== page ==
a hard metal substrate;
an innermost layer deposited directly on the substrate and that includes at least one of hafnium nitride and zirconium nitride;
an exterior layer including a wear-resistant ceramic or oxide material; and
an reinforcing layer intermediate the innermost and exterior layers and in contact with the exterior layer, wherein the intermediate layer is a metal carbonitride having a nitrogen to carbon atomic ratio between 0.7 and 0.95 and wherein projections of the metal carbonitride form in the exterior layer and enhance the adherence and crater resistance of the exterior layer.
As described in detail above, the reinforcing intermediate metal carbonitride layer more preferably has a nitrogen to carbon atomic ratio of 0.75 to 0.95 as determined by x-ray diffraction, and it also is preferred that the carbonitride layer have a nitrogen content of 70% to 90% based upon the total nitrogen and carbon content of the reinforcing layer.
Other possible coating layers that may overlay the thermal crack inhibiting coating of the present invention include wear-resistant layers composed of one or more of carbides, nitrides, borides, and oxides of metals within groups IIIA, IVB, VB, and VIB of the periodic table. Preferably, such additional layers are individually about 2 to about 10 microns in thickness.
Several cutting tool inserts according to the present invention including a layer of a metal nitride or metal carbonitride applied to the surface of a cemented carbide substrate were prepared and evaluated in the following examples.
Several cutting tool inserts of style SEKN-42AF4B composed of H-91 grade cemented carbide material were coated with the single or multiple-layer coatings indicated in Table VII. The rightmost indicated layer (either hafnium nitride or titanium nitride) is the layer that was applied directly on the surface of the substrate. The additional layers were then applied in the indicated sequence from right to left.
Coating Thickness (μm)
Inserts of H-91 grade material are available from Stellram, LaVergne, Tenn., and are comprised of 88.5 weight percent tungsten carbide, 11.0 weight percent cobalt, and 0.5 weight percent of a mixture of titanium carbide, tantalum carbide, and niobium carbide. The H-91 material exhibits a hardness of 89.7 HRA, 14.40 g/cc density, and a transverse rupture strength of approximately 389,000 psi.
As indicated in Table VII, the titanium carbonitride layers in coating nos. 1, 2, 3, and 5 were applied either as a reinforcing coating (designated NL) or as a moderate temperature coating (MT). Coating no. 1 includes both titanium carbonitride coating types.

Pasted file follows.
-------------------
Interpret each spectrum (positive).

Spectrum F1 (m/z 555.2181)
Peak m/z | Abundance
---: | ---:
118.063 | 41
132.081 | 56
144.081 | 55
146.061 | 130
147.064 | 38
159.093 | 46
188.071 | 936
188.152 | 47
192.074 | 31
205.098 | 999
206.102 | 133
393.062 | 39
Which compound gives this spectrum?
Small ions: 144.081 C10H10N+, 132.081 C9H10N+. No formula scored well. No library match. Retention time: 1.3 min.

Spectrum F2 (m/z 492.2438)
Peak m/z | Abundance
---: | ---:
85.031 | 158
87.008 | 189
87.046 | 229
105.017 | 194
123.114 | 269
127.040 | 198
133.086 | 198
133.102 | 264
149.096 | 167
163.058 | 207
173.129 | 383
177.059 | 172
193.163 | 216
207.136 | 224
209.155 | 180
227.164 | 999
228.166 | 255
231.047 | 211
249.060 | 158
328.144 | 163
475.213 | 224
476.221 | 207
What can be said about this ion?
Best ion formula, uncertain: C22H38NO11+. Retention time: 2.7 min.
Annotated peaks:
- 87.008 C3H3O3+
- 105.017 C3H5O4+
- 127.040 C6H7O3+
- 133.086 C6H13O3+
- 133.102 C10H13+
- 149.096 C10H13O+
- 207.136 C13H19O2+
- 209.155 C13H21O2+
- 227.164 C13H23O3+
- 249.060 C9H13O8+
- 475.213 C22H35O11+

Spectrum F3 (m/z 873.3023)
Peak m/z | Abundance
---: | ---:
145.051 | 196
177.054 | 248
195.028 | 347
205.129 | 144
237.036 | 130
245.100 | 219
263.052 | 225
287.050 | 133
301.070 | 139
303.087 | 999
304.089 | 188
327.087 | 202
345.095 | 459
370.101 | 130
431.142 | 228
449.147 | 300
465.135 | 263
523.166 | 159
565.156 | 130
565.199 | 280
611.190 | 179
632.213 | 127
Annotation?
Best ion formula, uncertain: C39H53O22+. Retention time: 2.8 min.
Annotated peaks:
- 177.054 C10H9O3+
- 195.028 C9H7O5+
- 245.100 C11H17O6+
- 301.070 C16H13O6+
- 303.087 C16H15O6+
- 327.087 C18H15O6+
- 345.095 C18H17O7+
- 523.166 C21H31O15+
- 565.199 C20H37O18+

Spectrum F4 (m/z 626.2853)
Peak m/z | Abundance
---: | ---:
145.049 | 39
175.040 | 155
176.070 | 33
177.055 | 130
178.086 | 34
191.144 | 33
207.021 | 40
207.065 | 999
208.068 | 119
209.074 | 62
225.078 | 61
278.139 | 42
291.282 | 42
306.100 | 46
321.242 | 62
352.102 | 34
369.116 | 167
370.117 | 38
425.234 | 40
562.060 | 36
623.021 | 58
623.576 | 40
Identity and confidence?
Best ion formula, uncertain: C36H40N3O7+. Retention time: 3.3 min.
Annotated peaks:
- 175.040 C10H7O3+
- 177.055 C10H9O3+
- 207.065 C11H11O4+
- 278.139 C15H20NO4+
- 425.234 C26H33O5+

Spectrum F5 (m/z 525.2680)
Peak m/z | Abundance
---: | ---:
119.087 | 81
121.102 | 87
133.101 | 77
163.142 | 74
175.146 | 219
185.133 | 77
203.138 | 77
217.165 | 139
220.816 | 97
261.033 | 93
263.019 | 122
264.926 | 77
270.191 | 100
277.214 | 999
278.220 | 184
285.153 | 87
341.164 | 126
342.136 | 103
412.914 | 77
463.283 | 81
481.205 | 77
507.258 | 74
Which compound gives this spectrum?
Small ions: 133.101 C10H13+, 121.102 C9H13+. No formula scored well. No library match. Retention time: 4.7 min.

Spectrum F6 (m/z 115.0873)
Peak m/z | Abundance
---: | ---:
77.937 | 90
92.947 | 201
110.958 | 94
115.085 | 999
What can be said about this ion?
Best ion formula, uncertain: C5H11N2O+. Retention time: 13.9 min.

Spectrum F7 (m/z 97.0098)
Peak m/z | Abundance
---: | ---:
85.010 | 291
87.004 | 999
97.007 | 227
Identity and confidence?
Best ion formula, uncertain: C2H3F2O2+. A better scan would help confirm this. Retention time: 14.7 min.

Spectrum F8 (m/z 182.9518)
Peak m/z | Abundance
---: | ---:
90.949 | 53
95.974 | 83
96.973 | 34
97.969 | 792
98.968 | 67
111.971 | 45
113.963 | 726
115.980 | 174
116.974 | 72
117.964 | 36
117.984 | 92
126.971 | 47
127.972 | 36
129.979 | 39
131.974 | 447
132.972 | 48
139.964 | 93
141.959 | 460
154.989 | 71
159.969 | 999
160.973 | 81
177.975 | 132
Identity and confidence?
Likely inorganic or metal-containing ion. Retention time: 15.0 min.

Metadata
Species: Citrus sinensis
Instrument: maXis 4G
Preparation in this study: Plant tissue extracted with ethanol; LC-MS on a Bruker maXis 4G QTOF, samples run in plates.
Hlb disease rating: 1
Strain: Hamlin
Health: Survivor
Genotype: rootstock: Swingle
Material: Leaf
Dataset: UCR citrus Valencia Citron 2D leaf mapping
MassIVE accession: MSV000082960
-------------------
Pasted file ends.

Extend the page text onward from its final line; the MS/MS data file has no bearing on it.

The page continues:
The coatings were applied to the inserts using well known CVD techniques that may be replicated by those of ordinary skill without undue effort. Hafnium nitride layers were deposited in connection with coating nos. 2 and 4 as follows. A Bemex 250 CVD coating furnace was prepared by introducing into the coating chamber of the furnace a 10 liters/minute flow of nitrogen gas. Hafnium metal sponge was placed in the generator chamber of the coating furnace and, concurrent with the nitrogen flow in the coating chamber, a flow of 5 liters/minute of nitrogen gas was introduced into generator chamber. A 200 mBar nitrogen gas pressure was established within both the coating and generator chambers. The coating chamber was then heated to 1080° C., while the generator chamber was heated to 425° C. When those temperatures were reached, the pressure within each chamber was allowed to increase to 800 mBar. While maintaining the pressure at 800 mBar, nitrogen flow into the coating chamber was increased to 10.8 liter/minute, and hydrogen gas was introduced into that chamber at 6.8 liters/minute. The original 5 liter/minute flow of nitrogen through the generator chamber was maintained. Each chamber was allowed to stabilize for about 2 minutes. A flow of chlorine gas was then introduced into the generator chamber concurrently with the 5 liters/minute flow of nitrogen gas. The concurrent flow of gases produced hafnium chlorides which, when combined with the additional gases flowing within the furnace chamber for a 12-hour period, deposited a coating of hafnium nitride on the surface of the H-91 substrate.
After the 12-hour coating time, the chlorine gas through the generator chamber was turned off, and the generator and furnace chambers were purged of gases for 20 minutes with all other conditions remaining the same. After 20 minutes, the flows of nitrogen through both the generator and coating chambers were shut off and the hydrogen flow into the generator chamber was increased to 10 liters/minute. The generator chamber temperature was lowered to room temperature, and the coating chamber temperature was allowed to ramp down to 1015° C. at a rate of 0.5° C./minute. The reduction in temperatures took approximately 130 minutes. The generator chamber charged with hafnium sponge was not used during any subsequent coating steps in inserts having coatings with additional layers.